FAO, 1987: 'Report by the Chairman of the Working Group on its Second Meeting', Report of the Second Session of the Commission on Plant Genetic Resources, CL 91/14, Appendix F.
Also see FAO/CPGR (1987): Second Meeting of the Working Group of the Commission on Plant Genetic Resources, 12-13 March 1987, Chairmans Report, CPGR/87/3/Add.1, 17 March 1987.
The Second Meeting of the Working Group of the Commission on Plant Genetic Resources took place in Rome, 12-13 March 1987, and prepared the ground for discussions in the upcoming Second Session of the Commission with regard to several agenda items. At this meeting, Farmers' Rights were addressed in greater detail, so these parts of the report from the meeting constitute an important basis for understanding the history of this concept. The relevant portions of the text (paragraphs 8-9 and 11-12) are not easily accessible, and are quoted in full here:
"8. During the discussion of document CPGR/87/4, the Working Group agreed that the breeding of modern commercial plant varieties had been made possible first of all by the constant and joint efforts of the people/farmers (in the broad sense of the word) who had first domesticated wild plants and conserved and genetically improved the cultivated varieties over the millennia. Thanks were due in the second place to the scientists and professional people who, utilizing these varieties as their raw material, had applied modern techniques to achieve the giant strides made over the last 50 years in genetic improvements. In recent years some countries had incorporated the rights of the latter group into laws as 'Breeders' Rights', i.e. the right of professional plant breeders or the commercial companies which employ them to participate in the financial benefits derived from the commercial exploitation of the new varieties. However, as document CPGR/87/4 pointed out, there was presently no explicit acknowledgement of the rights of the first group, in other words, no 'Farmers' Rights'. The Working Group considered such rights to be fair recognition for the spade-work done by thousands of previous generations of farmers. And which had provided the basis for the material available today and to which the new technologies were in large measure applied. The Group agreed, that what was the issue here was not individual farmers or communities of farmers but the rights of entire peoples who, though having bred, maintained and improved cultivated plants, had still not achieved the benefits of development nor had they the capacity to produce their own varieties. Alternative names such as 'right of the countries of origin' or 'gene donors', were proposed, but the conclusion was that the name 'Farmers' Rights' was the most expressive.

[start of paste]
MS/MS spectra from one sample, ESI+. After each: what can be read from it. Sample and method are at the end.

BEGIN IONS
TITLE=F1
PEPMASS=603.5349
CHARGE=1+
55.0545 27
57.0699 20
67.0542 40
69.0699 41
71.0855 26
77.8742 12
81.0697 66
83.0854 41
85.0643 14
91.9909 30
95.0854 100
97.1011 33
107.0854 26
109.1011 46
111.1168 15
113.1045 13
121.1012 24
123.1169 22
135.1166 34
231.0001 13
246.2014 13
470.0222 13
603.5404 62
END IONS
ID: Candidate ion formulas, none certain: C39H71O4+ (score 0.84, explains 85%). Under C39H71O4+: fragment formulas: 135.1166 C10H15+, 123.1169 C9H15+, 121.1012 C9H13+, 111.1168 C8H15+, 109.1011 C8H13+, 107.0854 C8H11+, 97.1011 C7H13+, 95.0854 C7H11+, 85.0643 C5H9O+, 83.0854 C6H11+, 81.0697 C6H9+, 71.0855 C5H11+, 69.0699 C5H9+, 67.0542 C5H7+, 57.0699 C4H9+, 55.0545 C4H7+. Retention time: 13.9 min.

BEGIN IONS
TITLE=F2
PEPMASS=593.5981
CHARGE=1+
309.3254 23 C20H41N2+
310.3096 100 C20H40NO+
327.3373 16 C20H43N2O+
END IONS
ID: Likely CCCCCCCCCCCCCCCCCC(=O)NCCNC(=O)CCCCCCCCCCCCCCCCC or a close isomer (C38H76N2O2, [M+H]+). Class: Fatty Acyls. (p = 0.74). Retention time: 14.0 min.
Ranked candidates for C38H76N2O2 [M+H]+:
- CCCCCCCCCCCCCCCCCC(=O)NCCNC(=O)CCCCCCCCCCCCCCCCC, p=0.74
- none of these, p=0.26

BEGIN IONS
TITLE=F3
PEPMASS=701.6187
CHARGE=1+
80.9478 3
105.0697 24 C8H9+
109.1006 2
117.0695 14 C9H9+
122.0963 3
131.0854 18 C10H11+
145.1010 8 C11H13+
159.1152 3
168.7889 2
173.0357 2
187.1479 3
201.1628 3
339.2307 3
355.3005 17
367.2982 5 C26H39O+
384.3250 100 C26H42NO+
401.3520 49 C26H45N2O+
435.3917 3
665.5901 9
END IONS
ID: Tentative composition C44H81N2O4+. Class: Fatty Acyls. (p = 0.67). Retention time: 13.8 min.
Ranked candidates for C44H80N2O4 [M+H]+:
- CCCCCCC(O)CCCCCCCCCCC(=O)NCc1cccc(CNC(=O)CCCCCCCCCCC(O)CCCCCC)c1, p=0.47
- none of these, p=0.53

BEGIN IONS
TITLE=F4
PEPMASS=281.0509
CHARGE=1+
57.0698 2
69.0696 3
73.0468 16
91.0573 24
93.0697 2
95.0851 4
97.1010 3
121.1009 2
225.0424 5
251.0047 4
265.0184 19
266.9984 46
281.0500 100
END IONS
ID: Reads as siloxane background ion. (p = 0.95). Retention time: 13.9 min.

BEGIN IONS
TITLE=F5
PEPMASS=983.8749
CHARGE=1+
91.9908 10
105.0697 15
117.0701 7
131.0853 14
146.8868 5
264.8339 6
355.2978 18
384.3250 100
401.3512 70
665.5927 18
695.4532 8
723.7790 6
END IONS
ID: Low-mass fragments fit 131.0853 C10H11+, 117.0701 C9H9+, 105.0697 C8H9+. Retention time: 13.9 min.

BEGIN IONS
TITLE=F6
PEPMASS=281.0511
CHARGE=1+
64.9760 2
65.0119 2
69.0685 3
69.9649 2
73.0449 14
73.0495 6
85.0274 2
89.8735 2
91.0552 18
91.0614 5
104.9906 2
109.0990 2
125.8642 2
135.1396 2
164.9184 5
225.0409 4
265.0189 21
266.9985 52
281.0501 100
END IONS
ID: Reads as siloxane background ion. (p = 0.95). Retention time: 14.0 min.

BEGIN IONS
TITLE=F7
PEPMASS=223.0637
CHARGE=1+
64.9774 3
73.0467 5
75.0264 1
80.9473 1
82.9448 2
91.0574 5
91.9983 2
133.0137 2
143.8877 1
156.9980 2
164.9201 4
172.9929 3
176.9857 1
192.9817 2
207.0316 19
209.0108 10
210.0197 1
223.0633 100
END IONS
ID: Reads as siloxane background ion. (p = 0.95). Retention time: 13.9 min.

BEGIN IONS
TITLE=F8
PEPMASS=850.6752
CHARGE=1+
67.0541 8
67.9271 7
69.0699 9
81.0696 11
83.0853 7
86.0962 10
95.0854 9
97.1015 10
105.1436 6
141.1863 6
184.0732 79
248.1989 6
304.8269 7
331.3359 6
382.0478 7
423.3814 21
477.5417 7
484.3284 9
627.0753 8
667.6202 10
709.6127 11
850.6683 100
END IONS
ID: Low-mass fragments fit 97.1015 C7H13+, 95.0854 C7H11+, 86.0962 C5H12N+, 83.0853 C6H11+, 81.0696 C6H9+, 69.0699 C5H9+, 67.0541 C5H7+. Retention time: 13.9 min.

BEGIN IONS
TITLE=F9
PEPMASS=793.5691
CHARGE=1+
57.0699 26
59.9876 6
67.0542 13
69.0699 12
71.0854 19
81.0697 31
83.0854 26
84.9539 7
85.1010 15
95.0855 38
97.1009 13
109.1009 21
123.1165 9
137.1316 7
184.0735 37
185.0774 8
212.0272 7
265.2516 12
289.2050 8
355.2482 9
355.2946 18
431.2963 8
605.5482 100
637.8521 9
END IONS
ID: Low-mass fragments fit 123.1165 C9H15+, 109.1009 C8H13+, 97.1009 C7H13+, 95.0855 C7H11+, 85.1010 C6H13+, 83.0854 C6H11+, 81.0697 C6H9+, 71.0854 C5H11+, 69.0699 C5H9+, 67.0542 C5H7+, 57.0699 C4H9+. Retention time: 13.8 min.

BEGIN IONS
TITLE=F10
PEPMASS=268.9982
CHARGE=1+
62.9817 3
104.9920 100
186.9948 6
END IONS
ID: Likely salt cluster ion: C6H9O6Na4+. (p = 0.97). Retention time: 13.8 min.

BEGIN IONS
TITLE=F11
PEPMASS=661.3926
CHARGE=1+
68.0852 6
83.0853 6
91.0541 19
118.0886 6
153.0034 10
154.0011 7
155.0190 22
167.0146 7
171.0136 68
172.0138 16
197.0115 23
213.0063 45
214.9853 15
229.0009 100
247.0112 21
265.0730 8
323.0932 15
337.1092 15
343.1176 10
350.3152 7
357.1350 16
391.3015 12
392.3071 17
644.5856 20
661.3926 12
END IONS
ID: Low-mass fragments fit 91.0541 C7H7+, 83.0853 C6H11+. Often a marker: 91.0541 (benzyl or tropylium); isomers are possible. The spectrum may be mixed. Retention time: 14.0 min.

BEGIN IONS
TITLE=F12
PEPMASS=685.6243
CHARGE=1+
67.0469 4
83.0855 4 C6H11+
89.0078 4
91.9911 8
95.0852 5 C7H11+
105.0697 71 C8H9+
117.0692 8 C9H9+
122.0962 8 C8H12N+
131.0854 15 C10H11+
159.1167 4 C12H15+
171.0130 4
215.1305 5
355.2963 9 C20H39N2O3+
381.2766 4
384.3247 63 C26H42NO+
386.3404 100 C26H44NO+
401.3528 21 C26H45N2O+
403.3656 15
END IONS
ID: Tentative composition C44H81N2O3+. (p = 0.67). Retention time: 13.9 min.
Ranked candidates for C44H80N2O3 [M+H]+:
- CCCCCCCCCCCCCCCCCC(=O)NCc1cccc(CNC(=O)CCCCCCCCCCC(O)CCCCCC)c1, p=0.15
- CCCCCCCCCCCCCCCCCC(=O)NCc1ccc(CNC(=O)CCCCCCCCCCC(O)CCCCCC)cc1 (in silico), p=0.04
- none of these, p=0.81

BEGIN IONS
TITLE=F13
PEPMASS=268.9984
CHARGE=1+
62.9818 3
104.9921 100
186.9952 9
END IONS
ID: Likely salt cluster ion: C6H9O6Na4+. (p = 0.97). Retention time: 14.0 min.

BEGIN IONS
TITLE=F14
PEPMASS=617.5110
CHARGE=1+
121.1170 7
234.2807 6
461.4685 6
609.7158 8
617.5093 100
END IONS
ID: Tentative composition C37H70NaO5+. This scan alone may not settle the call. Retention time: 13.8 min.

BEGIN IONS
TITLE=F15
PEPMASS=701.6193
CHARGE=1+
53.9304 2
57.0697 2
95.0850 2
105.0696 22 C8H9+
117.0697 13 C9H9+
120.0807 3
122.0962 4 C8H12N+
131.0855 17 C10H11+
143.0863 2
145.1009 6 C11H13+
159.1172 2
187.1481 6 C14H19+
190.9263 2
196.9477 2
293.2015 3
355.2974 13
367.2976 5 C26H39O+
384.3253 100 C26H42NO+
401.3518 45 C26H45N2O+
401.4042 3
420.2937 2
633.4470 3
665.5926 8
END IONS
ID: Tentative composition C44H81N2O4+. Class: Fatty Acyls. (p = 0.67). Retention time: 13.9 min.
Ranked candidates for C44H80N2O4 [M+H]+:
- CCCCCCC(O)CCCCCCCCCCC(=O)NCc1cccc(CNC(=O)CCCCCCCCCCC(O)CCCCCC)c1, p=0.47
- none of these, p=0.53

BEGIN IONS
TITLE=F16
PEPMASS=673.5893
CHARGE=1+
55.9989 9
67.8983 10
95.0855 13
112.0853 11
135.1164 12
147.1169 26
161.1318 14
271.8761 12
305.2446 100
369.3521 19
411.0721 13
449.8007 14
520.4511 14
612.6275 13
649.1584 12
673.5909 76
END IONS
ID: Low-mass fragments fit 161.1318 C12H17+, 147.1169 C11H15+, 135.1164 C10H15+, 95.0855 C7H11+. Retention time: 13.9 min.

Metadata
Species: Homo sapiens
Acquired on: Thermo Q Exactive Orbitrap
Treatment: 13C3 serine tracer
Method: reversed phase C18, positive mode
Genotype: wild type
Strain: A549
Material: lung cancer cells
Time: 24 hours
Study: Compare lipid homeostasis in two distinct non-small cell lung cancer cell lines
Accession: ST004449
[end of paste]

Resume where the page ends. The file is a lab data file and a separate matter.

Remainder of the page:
9. The Working Group explicitly refused to give a definition of the 'Right of Farmers' but was unanimous in recommending its recognition by the Commission. Many delegations asked the Secretariat to examine possible mechanisms for giving concrete expression to this right (to the extent possible), in specific activities designed to promote and develop national germplasm conservation programmes, plant genetic improvement, and seed production in the developing countries, and through the International Fund (…).
11. The Working Group recommended that the foundations for arriving at this single interpretation be established by a small, informal contact group, made up of delegates standing for the various options. Participation in the contact group would be voluntary, and would be open to observers as well. This contact group would meet during the second session of the Commission, i.e. now. The Working Group agreed that the three major items which should be negotiated by the Contact Group were:
- Breeders' Rights
- Farmers' Rights, and
- The free exchange of genetic material.
12. The Working Group concurred that Breeders' Rights and Farmers' Rights were parallel and complementary rather than opposed, and that the simultaneous recognition and international legitimization of both these rights could help to boost and speed up the development of the people of the world."
As these quotes show, the main element of the Farmers' Rights concept concerned the need to reward farmers for their contribution to plant genetic resources for food and agriculture. The rights holders were not to be single farmers or communities, but entire peoples, i.e. a form of collective right. The idea of developing farmers' and plant breeders' rights simultaneously in order to seek a balance between the two also emerged at this meeting. The Contact Group had a challenging task in seeking a single interpretation, a point to which we return below.